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IN NUMBERS: What kind of jobs do immigrants in Norway have?

The Local Norway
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IN NUMBERS: What kind of jobs do immigrants in Norway have?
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Nearly a fifth of Norway's workforce was born abroad, but different groups of immigrants carry out very different roles. We break down the numbers.


Norway has had successive waves of labour migrants and refugees, from the Punjabis who came from Pakistan in the 1960s, the Somalis and Iraqis who came in the 1990s, to the Poles, Lithuanians and others arriving after their countries joined the EU in 2004.

In 2022, 19 percent of workers in Norway were classed as “immigrants”, of which the biggest group, representing 28.4 percent of immigrants, were those from countries which joined the EU after 2004.

The next biggest group is immigrants from “Asia”, with 28.0 percent of immigrant workers, many of which will be from the original wave of Pakistani migration and the accompanying family reunions.

Leadership roles

It’s a sign of how well-integrated Norway’s Pakistani immigrants are that immigrants from “Asia” dominate the list of immigrants with “leadership roles” in Norway. 

It’s also striking, although perhaps unsurprising, how well immigrants from “other Nordic countries" do, ranking second, despite only representing 8.3 percent of immigrants. 


On the other hand, immigrants from Africa rank only just above those from North America and Oceania in the number in "leadership roles", despite the two regions representing 10.6 percent and 2 percent of immigrants respectively.

When you come to "sales and service roles", immigrants from Africa start to take a larger share of the jobs, with immigrants from countries which joined the EU after 2004 also heavily represented.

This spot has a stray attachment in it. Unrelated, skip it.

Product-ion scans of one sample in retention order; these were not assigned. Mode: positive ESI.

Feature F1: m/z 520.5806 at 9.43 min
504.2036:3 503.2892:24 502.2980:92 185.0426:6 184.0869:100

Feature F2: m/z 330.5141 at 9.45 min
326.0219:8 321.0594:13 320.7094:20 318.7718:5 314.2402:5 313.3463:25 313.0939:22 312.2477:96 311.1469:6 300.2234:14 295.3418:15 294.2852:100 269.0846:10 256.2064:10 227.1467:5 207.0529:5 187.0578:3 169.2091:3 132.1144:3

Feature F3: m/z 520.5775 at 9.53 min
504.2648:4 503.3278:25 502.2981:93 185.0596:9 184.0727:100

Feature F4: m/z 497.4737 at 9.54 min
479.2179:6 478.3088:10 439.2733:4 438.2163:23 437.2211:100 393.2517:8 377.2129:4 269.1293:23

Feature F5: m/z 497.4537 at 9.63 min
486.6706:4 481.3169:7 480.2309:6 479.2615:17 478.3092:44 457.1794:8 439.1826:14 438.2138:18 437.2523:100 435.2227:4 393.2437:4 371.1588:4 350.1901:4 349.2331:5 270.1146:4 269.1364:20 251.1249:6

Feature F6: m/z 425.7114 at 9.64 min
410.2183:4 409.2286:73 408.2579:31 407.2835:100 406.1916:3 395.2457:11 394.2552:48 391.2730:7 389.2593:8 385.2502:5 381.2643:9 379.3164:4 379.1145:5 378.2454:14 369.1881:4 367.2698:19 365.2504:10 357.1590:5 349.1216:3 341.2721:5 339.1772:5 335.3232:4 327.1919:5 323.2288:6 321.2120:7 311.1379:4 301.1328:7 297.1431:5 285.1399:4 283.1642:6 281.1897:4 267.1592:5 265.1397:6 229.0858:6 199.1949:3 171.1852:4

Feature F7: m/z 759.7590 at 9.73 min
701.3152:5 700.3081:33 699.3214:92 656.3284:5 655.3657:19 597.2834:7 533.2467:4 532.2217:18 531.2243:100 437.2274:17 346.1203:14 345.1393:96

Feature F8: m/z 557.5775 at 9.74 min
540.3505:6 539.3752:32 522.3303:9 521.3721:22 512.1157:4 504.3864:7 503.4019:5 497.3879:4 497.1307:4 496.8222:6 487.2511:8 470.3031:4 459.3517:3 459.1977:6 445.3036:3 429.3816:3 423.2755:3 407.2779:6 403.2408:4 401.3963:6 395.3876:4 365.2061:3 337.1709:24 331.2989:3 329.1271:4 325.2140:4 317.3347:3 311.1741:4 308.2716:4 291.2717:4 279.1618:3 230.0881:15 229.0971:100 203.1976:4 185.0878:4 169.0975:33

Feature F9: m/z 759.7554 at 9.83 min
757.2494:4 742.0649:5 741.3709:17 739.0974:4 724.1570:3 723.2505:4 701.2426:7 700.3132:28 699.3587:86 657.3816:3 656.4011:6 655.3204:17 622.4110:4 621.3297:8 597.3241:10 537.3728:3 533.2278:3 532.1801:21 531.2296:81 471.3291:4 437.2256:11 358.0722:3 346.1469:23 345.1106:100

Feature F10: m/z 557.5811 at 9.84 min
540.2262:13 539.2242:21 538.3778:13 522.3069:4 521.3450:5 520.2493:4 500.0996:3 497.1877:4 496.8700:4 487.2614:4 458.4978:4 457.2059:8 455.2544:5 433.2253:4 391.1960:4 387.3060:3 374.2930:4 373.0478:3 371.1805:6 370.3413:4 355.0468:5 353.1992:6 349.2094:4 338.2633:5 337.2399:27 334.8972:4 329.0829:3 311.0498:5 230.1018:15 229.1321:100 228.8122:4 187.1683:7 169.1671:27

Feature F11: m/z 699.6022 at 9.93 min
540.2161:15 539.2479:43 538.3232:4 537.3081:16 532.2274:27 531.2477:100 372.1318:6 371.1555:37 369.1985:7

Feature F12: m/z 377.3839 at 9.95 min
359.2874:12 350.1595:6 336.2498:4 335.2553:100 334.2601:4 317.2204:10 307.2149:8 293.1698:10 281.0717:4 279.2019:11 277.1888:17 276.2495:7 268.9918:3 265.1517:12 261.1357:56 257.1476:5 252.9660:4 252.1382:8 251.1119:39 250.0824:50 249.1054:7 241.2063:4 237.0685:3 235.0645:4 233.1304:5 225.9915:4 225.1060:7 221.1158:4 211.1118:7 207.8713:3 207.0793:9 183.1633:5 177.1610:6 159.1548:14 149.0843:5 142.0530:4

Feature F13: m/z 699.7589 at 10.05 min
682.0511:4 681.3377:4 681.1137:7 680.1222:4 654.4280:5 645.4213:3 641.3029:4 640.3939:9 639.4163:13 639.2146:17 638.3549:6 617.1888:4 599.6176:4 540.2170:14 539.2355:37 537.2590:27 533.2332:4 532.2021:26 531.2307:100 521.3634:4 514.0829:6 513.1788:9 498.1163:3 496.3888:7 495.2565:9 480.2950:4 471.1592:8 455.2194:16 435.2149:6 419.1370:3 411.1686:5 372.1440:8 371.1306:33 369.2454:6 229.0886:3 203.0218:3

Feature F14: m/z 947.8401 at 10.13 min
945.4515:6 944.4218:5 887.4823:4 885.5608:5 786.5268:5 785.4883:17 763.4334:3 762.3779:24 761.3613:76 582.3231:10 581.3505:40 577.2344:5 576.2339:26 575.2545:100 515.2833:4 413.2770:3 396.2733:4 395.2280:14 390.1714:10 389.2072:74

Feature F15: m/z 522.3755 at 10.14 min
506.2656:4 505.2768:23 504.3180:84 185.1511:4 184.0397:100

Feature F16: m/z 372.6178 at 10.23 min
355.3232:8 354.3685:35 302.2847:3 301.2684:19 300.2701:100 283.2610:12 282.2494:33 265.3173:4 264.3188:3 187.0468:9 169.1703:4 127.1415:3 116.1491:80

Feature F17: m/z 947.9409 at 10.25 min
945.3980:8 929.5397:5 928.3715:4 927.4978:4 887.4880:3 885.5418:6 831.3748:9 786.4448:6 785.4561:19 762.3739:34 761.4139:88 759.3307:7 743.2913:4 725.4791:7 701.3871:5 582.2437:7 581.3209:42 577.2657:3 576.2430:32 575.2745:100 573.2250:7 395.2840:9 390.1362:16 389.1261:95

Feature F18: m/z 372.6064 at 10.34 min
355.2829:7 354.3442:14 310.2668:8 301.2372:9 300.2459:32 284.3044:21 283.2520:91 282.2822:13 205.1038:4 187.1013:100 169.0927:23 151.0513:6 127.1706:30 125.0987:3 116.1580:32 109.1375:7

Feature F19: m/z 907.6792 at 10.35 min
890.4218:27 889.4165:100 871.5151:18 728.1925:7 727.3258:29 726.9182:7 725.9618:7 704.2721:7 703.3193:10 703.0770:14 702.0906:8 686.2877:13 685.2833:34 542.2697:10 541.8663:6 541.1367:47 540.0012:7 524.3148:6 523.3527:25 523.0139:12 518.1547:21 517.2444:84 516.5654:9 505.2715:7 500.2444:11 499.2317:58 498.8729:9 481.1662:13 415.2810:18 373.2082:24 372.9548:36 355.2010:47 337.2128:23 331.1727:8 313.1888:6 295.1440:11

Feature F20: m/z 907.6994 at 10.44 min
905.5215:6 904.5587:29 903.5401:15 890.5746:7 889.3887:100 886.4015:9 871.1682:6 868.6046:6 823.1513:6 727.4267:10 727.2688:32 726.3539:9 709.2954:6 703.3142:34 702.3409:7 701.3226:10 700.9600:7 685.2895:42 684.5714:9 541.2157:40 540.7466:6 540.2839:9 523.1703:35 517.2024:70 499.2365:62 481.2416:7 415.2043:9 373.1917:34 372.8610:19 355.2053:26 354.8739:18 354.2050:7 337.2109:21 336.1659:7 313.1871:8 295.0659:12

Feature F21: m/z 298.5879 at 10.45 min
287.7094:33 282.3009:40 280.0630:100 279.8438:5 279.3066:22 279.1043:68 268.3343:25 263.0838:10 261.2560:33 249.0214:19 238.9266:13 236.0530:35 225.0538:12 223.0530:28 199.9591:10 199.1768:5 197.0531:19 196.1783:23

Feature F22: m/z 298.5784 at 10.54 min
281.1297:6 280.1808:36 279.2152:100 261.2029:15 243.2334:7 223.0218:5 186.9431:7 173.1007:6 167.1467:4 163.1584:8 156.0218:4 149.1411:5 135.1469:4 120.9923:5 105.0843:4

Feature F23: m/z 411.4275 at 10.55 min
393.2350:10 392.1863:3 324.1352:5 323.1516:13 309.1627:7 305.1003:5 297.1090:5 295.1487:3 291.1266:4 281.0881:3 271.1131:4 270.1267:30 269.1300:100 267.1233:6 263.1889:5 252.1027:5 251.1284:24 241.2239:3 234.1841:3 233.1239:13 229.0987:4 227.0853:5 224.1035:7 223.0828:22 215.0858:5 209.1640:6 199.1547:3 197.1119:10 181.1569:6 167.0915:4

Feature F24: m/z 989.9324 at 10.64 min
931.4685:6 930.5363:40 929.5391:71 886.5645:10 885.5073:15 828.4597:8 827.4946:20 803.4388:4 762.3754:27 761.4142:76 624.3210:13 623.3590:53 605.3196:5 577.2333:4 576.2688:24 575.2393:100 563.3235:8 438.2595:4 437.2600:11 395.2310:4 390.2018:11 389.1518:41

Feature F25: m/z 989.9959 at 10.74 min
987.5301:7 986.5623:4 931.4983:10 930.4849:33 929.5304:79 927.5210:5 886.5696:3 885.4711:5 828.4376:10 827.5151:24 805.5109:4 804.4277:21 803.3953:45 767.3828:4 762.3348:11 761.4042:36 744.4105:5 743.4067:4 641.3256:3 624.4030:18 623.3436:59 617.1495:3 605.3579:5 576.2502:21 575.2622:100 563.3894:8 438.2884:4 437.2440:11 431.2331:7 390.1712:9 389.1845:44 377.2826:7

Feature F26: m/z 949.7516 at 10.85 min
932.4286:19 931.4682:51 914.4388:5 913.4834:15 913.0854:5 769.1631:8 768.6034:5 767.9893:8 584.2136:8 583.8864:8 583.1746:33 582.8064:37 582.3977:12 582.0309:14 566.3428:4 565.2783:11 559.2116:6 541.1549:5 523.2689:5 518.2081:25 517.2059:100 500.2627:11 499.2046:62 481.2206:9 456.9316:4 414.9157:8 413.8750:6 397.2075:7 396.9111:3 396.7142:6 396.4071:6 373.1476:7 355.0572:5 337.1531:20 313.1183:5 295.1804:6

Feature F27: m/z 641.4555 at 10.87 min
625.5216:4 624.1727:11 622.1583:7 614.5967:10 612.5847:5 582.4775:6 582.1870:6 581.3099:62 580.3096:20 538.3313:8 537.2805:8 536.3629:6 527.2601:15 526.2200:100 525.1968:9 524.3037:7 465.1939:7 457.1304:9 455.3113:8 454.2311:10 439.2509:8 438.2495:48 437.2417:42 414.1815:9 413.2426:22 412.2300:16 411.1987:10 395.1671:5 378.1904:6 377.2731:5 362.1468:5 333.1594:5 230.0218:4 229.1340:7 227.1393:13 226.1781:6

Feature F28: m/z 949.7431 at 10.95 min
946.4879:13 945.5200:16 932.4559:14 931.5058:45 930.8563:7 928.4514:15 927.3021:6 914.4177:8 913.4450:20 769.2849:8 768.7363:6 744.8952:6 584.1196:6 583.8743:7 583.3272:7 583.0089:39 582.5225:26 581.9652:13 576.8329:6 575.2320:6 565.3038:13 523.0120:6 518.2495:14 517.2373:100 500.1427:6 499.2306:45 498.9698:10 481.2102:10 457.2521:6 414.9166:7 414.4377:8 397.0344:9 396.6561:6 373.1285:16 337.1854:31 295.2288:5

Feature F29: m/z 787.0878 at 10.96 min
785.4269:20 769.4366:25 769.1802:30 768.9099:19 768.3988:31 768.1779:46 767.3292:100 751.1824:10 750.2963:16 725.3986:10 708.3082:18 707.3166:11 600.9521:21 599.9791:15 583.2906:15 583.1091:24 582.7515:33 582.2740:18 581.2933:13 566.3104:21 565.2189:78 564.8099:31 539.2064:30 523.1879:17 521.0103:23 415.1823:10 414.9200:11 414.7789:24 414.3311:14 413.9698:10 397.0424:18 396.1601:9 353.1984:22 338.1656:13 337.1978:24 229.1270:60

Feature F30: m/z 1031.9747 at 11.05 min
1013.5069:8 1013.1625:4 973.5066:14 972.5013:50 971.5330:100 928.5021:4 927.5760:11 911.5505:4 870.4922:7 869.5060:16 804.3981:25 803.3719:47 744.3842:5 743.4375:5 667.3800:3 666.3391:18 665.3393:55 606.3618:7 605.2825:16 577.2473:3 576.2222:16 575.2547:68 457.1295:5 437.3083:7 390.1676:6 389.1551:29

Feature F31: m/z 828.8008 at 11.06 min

Poles, Lithuanians and people from other new EU countries overtake the more established Pakistani workers when it comes to blue-collar work, dominating the immigrant workforce in the process operator, machine operator and transport worker categories.

They also dominate other sectors, carrying out unskilled jobs such as cleaner roles and labouring on building sites, although immigrants from Africa are also well represented here.

Relatively few immigrants are employed in farming and fishing in Norway, with only about 300 people with an Asian background involved in the sector. Those from countries that joined the EU after 2004 are by far the most active here, although they only contribute just over 2,000 workers.

When it comes to jobs requiring degrees, immigrants from countries which were in the EU before 2004 are heavily overrepresented among immigrants, ranking second despite comprising only 10.3 percent of immigrant workers in Norway.

It's a fairly similar picture when you come to jobs requiring only secondary level education.

Immigrants from Poland, Lithuania and other countries which joined the EU after 2004, are also heavily represented in office jobs or kontoryrke, with their second position reflecting their share of the immigrant population.  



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